A genealogist’s best friend
A genealogist ‘s best friend is a good librarian. And while many of us automatically head to larger libraries such as the Maine State Library when we think of researching, there are valuable resources for the family researchers in smaller, local libraries in the town where your ancestors lived. The guide to these treasures is the local librarian.
Local libraries will often have the same standard genealogical reference works, such as published transcribed vital records, you’ll find in larger libraries. But it’s also possible you’ll find collections of materials unique to that town or area which will hold the answers or offer clues to what you are seeking.
Many of these materials are unavailable elsewhere and unique to that particular library. These can include rare copies of defunct local newspapers, scrapbooks, diaries, letters, photo collections, area maps, and family genealogies that were prepared by residents and not distributed to other libraries. My own local library held a family genealogy which touched on one of my lines and I stumbled on it by searching the shelves one day when I was researching.
You might also find collections of local biographies which for lack of general interest are unique to that town and place. Many of these types of records won’t be on the shelves but tucked away in a storage area or have been transferred to a historical society.
Librarians are also living fonts of knowledge about their towns. If there’s an unofficial town historian or genealogist the librarian will know who it is and how you can contract them. Locally knowledgeable people can often save you a great deal of time and be familiar with sources you may not have realized exist. Librarians will also know about area historical societies and other potential resources.
Be warned that not every librarian is a genealogist so you will want to explain what family you are searching for and ask her to suggest what you might want to look at among the collection.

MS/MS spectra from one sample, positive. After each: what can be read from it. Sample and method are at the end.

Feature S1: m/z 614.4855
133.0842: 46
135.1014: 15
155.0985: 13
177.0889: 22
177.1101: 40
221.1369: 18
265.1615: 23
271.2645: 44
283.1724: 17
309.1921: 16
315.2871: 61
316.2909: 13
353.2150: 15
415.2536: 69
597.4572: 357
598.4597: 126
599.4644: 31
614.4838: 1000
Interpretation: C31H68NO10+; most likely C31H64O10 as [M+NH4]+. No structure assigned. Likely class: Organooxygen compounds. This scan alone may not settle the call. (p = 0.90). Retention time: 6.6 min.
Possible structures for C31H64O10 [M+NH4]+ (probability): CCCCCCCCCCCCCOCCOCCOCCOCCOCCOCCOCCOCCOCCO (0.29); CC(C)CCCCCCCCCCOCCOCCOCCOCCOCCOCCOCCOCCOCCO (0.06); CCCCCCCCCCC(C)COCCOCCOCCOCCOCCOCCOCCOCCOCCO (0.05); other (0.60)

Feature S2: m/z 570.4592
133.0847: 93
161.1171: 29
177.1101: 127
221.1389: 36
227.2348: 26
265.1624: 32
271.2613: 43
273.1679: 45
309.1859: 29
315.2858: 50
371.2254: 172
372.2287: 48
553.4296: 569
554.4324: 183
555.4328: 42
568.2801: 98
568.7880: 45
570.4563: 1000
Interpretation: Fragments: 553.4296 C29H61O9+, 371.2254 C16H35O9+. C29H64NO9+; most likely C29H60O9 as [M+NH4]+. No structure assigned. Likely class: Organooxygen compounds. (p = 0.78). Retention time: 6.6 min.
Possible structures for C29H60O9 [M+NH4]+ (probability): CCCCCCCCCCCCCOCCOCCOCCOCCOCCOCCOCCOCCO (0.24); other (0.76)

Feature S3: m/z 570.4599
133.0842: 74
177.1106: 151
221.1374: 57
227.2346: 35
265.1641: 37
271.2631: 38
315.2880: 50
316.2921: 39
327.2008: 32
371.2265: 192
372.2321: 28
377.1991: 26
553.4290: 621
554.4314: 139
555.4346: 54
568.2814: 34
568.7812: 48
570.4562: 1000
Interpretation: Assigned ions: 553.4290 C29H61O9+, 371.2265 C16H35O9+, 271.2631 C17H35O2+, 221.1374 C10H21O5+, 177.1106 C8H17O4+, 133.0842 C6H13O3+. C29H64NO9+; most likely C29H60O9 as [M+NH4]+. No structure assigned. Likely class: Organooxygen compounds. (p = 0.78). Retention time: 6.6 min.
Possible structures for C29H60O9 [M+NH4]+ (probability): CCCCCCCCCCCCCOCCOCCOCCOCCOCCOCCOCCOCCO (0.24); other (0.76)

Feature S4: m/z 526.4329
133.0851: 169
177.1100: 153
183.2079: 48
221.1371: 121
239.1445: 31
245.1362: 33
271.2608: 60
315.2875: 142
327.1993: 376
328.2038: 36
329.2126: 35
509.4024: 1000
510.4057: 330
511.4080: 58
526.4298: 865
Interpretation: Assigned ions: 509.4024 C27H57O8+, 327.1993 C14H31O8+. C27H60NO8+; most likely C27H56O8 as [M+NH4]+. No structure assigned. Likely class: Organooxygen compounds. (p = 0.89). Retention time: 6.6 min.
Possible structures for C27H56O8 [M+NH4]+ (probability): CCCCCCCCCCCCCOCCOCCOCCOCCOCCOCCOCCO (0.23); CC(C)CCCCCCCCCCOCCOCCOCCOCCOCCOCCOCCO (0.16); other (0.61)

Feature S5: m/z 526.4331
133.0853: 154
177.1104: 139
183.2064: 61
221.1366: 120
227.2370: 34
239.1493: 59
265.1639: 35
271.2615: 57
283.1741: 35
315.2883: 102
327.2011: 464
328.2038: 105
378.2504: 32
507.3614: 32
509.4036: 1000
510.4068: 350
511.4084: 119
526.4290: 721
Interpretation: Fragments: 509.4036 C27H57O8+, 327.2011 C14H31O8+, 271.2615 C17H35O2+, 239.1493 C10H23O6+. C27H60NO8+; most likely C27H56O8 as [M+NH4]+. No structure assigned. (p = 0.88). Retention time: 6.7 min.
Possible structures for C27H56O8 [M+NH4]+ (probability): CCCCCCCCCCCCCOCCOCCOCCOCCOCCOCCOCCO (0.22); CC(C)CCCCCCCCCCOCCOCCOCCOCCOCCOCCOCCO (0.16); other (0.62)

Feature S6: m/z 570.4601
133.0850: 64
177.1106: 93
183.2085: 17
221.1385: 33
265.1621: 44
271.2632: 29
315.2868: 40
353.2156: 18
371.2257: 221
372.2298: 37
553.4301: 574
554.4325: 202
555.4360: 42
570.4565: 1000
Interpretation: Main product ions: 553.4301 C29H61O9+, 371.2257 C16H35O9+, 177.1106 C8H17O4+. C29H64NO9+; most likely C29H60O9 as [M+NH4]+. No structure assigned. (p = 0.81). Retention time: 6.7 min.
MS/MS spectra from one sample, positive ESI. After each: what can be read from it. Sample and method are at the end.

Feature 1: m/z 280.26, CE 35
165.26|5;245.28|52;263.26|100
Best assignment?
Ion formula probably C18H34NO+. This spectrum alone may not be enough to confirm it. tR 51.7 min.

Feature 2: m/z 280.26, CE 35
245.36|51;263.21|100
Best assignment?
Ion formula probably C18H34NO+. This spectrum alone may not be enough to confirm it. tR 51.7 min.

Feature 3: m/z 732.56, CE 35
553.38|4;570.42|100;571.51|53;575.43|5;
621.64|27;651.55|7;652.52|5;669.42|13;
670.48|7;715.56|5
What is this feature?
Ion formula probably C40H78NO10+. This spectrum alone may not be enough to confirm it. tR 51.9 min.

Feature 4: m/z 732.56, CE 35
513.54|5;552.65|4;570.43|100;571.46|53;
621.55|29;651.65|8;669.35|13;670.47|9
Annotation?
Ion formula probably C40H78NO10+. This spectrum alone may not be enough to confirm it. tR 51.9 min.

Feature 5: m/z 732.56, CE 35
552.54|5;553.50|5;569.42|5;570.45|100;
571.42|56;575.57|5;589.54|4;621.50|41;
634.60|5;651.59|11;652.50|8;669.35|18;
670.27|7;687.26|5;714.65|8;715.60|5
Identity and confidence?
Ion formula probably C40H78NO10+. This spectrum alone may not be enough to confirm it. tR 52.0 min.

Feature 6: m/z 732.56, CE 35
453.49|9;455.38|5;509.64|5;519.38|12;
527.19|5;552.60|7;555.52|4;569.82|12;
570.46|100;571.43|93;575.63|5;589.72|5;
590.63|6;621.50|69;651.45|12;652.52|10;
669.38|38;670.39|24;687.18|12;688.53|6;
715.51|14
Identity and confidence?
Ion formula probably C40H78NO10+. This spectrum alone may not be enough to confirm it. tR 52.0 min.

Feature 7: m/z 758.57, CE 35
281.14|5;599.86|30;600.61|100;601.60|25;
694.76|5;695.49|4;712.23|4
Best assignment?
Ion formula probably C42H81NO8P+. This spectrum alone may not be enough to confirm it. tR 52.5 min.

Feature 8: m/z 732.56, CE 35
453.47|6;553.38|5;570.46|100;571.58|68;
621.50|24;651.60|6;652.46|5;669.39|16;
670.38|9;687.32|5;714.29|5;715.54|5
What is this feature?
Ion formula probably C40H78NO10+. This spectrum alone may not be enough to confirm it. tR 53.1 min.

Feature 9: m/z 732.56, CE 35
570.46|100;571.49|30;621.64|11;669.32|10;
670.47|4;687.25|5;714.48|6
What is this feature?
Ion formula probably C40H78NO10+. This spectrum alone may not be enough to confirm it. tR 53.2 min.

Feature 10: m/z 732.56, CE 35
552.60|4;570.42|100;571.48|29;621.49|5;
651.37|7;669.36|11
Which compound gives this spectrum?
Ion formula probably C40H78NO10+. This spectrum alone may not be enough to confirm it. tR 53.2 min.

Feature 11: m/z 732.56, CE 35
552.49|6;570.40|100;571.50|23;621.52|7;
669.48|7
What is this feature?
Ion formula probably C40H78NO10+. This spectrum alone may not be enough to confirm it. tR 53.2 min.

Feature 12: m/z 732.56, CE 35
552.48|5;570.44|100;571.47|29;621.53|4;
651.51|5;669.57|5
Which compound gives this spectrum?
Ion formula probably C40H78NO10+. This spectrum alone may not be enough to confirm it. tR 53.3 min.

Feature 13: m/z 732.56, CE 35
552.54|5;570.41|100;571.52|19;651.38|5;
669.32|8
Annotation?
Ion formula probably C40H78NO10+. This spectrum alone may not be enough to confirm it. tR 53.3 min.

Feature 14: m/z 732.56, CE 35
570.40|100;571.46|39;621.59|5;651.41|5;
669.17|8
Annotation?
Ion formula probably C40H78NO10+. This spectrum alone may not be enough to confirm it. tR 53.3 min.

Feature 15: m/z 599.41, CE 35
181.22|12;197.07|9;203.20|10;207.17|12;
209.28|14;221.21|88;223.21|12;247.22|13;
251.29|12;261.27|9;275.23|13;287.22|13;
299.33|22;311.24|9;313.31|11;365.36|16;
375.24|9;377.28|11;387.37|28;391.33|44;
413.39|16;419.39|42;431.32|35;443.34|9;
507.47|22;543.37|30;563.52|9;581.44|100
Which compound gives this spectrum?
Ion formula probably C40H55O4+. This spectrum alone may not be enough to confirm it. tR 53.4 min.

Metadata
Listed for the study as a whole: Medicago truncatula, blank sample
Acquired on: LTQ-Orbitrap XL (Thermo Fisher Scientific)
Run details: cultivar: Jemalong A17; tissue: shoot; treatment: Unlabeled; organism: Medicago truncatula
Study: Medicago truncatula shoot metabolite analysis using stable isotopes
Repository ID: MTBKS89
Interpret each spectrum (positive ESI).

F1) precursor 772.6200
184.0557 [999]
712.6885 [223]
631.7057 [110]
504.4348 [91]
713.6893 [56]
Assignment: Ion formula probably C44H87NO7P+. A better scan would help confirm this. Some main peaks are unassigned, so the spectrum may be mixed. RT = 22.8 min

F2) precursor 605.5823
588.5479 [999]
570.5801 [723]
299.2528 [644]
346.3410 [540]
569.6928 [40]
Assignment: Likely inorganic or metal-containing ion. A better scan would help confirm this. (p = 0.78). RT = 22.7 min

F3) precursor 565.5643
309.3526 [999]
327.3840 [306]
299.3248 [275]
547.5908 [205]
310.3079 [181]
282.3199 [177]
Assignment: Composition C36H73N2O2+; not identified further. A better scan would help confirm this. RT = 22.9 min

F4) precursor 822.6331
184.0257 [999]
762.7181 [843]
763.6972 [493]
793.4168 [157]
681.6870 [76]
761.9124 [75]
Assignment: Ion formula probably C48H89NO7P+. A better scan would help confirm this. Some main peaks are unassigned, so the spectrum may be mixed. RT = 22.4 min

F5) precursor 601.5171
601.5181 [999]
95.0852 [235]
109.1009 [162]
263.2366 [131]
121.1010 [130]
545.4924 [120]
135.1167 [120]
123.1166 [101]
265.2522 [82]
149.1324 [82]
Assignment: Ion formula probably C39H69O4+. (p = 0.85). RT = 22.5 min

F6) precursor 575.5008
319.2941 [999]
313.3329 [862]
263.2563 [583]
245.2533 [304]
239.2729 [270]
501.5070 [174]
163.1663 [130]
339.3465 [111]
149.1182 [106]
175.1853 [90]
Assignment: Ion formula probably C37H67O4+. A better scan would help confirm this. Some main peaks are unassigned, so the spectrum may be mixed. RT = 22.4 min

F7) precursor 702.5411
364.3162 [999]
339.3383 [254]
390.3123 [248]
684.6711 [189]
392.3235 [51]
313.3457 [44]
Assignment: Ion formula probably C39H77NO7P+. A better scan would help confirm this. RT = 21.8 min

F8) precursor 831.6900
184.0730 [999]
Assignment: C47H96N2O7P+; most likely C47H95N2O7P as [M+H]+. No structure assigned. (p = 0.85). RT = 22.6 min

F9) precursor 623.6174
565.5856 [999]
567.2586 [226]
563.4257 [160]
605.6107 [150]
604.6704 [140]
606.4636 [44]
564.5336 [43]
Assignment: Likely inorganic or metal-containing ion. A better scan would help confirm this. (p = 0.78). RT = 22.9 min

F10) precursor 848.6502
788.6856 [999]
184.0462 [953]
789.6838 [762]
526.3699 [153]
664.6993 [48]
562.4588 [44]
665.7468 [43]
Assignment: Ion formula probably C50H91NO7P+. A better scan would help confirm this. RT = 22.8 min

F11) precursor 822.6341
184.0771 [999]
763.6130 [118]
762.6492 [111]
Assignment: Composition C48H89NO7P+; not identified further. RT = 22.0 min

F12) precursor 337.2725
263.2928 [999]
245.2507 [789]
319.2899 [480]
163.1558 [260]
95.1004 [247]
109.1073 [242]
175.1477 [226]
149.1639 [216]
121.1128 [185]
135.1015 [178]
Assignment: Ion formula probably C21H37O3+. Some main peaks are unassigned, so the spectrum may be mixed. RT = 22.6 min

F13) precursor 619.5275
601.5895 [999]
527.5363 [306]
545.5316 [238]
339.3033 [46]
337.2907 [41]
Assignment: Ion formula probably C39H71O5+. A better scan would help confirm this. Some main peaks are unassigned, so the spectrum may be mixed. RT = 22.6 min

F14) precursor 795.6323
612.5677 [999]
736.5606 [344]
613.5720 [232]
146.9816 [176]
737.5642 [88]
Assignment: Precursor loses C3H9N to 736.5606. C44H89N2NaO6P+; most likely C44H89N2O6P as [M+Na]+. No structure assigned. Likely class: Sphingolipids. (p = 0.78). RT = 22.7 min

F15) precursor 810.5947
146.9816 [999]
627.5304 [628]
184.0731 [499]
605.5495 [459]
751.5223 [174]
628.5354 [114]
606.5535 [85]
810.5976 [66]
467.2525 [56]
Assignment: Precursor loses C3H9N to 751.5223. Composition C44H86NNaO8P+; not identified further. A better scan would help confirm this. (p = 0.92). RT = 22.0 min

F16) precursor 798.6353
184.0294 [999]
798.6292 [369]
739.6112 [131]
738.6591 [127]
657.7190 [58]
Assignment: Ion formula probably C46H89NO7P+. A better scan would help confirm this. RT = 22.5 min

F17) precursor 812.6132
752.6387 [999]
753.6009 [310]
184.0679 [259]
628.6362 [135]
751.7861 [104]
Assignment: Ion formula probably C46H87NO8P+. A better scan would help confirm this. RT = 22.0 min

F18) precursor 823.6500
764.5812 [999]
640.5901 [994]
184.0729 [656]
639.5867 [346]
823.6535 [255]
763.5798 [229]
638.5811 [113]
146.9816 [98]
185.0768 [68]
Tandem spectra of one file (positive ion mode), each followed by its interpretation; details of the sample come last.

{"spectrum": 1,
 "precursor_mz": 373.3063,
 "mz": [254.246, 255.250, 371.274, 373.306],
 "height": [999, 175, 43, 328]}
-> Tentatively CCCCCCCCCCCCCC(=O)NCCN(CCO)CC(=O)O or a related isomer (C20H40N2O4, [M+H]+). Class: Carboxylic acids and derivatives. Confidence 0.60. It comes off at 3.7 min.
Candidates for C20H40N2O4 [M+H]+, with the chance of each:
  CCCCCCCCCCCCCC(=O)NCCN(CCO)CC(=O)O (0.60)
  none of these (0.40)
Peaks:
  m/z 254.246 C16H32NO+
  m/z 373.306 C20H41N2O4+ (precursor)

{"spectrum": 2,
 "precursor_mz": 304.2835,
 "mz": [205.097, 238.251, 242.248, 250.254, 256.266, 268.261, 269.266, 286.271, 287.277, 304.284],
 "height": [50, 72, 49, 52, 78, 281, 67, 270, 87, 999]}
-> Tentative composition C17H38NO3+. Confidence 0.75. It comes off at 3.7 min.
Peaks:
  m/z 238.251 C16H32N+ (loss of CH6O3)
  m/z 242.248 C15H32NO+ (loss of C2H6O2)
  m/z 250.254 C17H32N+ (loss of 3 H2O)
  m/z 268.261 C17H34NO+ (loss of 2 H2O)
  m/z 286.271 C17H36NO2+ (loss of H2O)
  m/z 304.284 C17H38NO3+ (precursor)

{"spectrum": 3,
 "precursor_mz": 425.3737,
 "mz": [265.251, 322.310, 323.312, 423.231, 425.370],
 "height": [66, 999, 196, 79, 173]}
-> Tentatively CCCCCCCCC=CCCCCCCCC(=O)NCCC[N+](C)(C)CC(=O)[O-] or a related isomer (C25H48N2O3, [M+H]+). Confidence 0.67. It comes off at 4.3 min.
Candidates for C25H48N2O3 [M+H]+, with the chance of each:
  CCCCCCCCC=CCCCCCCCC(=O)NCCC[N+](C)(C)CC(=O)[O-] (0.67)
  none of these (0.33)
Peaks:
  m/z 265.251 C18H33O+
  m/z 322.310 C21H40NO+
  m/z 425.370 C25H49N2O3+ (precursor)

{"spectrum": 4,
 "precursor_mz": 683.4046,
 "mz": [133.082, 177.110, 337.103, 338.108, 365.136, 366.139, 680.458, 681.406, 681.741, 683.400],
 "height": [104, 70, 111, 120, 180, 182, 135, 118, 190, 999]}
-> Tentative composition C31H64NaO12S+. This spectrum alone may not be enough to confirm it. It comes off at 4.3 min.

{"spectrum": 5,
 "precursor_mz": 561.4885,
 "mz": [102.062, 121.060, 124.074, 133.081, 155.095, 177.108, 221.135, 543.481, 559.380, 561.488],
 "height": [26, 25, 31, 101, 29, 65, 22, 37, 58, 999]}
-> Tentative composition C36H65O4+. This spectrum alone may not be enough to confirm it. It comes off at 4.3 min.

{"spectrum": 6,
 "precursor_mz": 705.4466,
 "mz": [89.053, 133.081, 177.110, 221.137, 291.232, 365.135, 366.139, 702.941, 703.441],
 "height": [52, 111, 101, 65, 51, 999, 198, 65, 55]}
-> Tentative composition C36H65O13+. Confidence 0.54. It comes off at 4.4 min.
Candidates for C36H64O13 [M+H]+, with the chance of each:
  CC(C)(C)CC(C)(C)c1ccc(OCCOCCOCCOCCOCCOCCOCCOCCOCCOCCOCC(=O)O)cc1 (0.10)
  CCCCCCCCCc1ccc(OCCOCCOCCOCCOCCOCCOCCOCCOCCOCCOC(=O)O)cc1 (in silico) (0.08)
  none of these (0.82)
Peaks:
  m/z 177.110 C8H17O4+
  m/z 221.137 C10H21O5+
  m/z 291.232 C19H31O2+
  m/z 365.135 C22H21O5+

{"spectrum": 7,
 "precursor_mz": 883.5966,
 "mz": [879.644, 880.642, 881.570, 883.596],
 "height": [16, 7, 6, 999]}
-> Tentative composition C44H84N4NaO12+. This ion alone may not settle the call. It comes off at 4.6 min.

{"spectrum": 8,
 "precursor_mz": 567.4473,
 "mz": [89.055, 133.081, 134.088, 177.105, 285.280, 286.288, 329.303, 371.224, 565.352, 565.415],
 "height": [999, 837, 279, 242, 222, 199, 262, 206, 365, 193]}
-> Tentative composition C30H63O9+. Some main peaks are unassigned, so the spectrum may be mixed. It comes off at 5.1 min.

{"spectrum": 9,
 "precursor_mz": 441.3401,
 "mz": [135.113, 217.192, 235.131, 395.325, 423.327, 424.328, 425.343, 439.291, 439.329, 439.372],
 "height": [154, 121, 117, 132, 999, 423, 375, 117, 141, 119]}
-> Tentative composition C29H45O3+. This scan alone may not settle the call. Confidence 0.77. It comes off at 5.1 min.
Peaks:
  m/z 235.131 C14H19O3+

Before you go it’s always wise to check hours and if there is an online catalog. There probably won’t be but checking on the library’s website for anything that might help you will be a great time saver and alert you if something is “in storage.” If an item is marked “in storage” you should make arrangements ahead of time to be sure it will be available when you arrive and find out any restrictions regarding its use or copying.
You might also remember to check other area libraries in addition to the town where your family lived. Sometimes collections will end up in a different town because someone in the family moved taking their family records with them. Sometimes records will cover more than one community so that a collection of letters or diaries will be donated to the library in the town where the family last resided.
I urge you not to neglect local libraries or the knowledge of the librarians. As I said, they are a genealogist’s best friend.
Nancy Battick is a Dover-Foxcroft native who has researched genealogy for over 30 years. She is past president of the Maine Genealogical Society, author of several genealogical articles and co-transcribed the Vital Records of Dover-Foxcroft. Nancy holds a MA in History from UM and lives in DF with her husband, Jack, another avid genealogist. You can contact Nancy at firstname.lastname@example.org.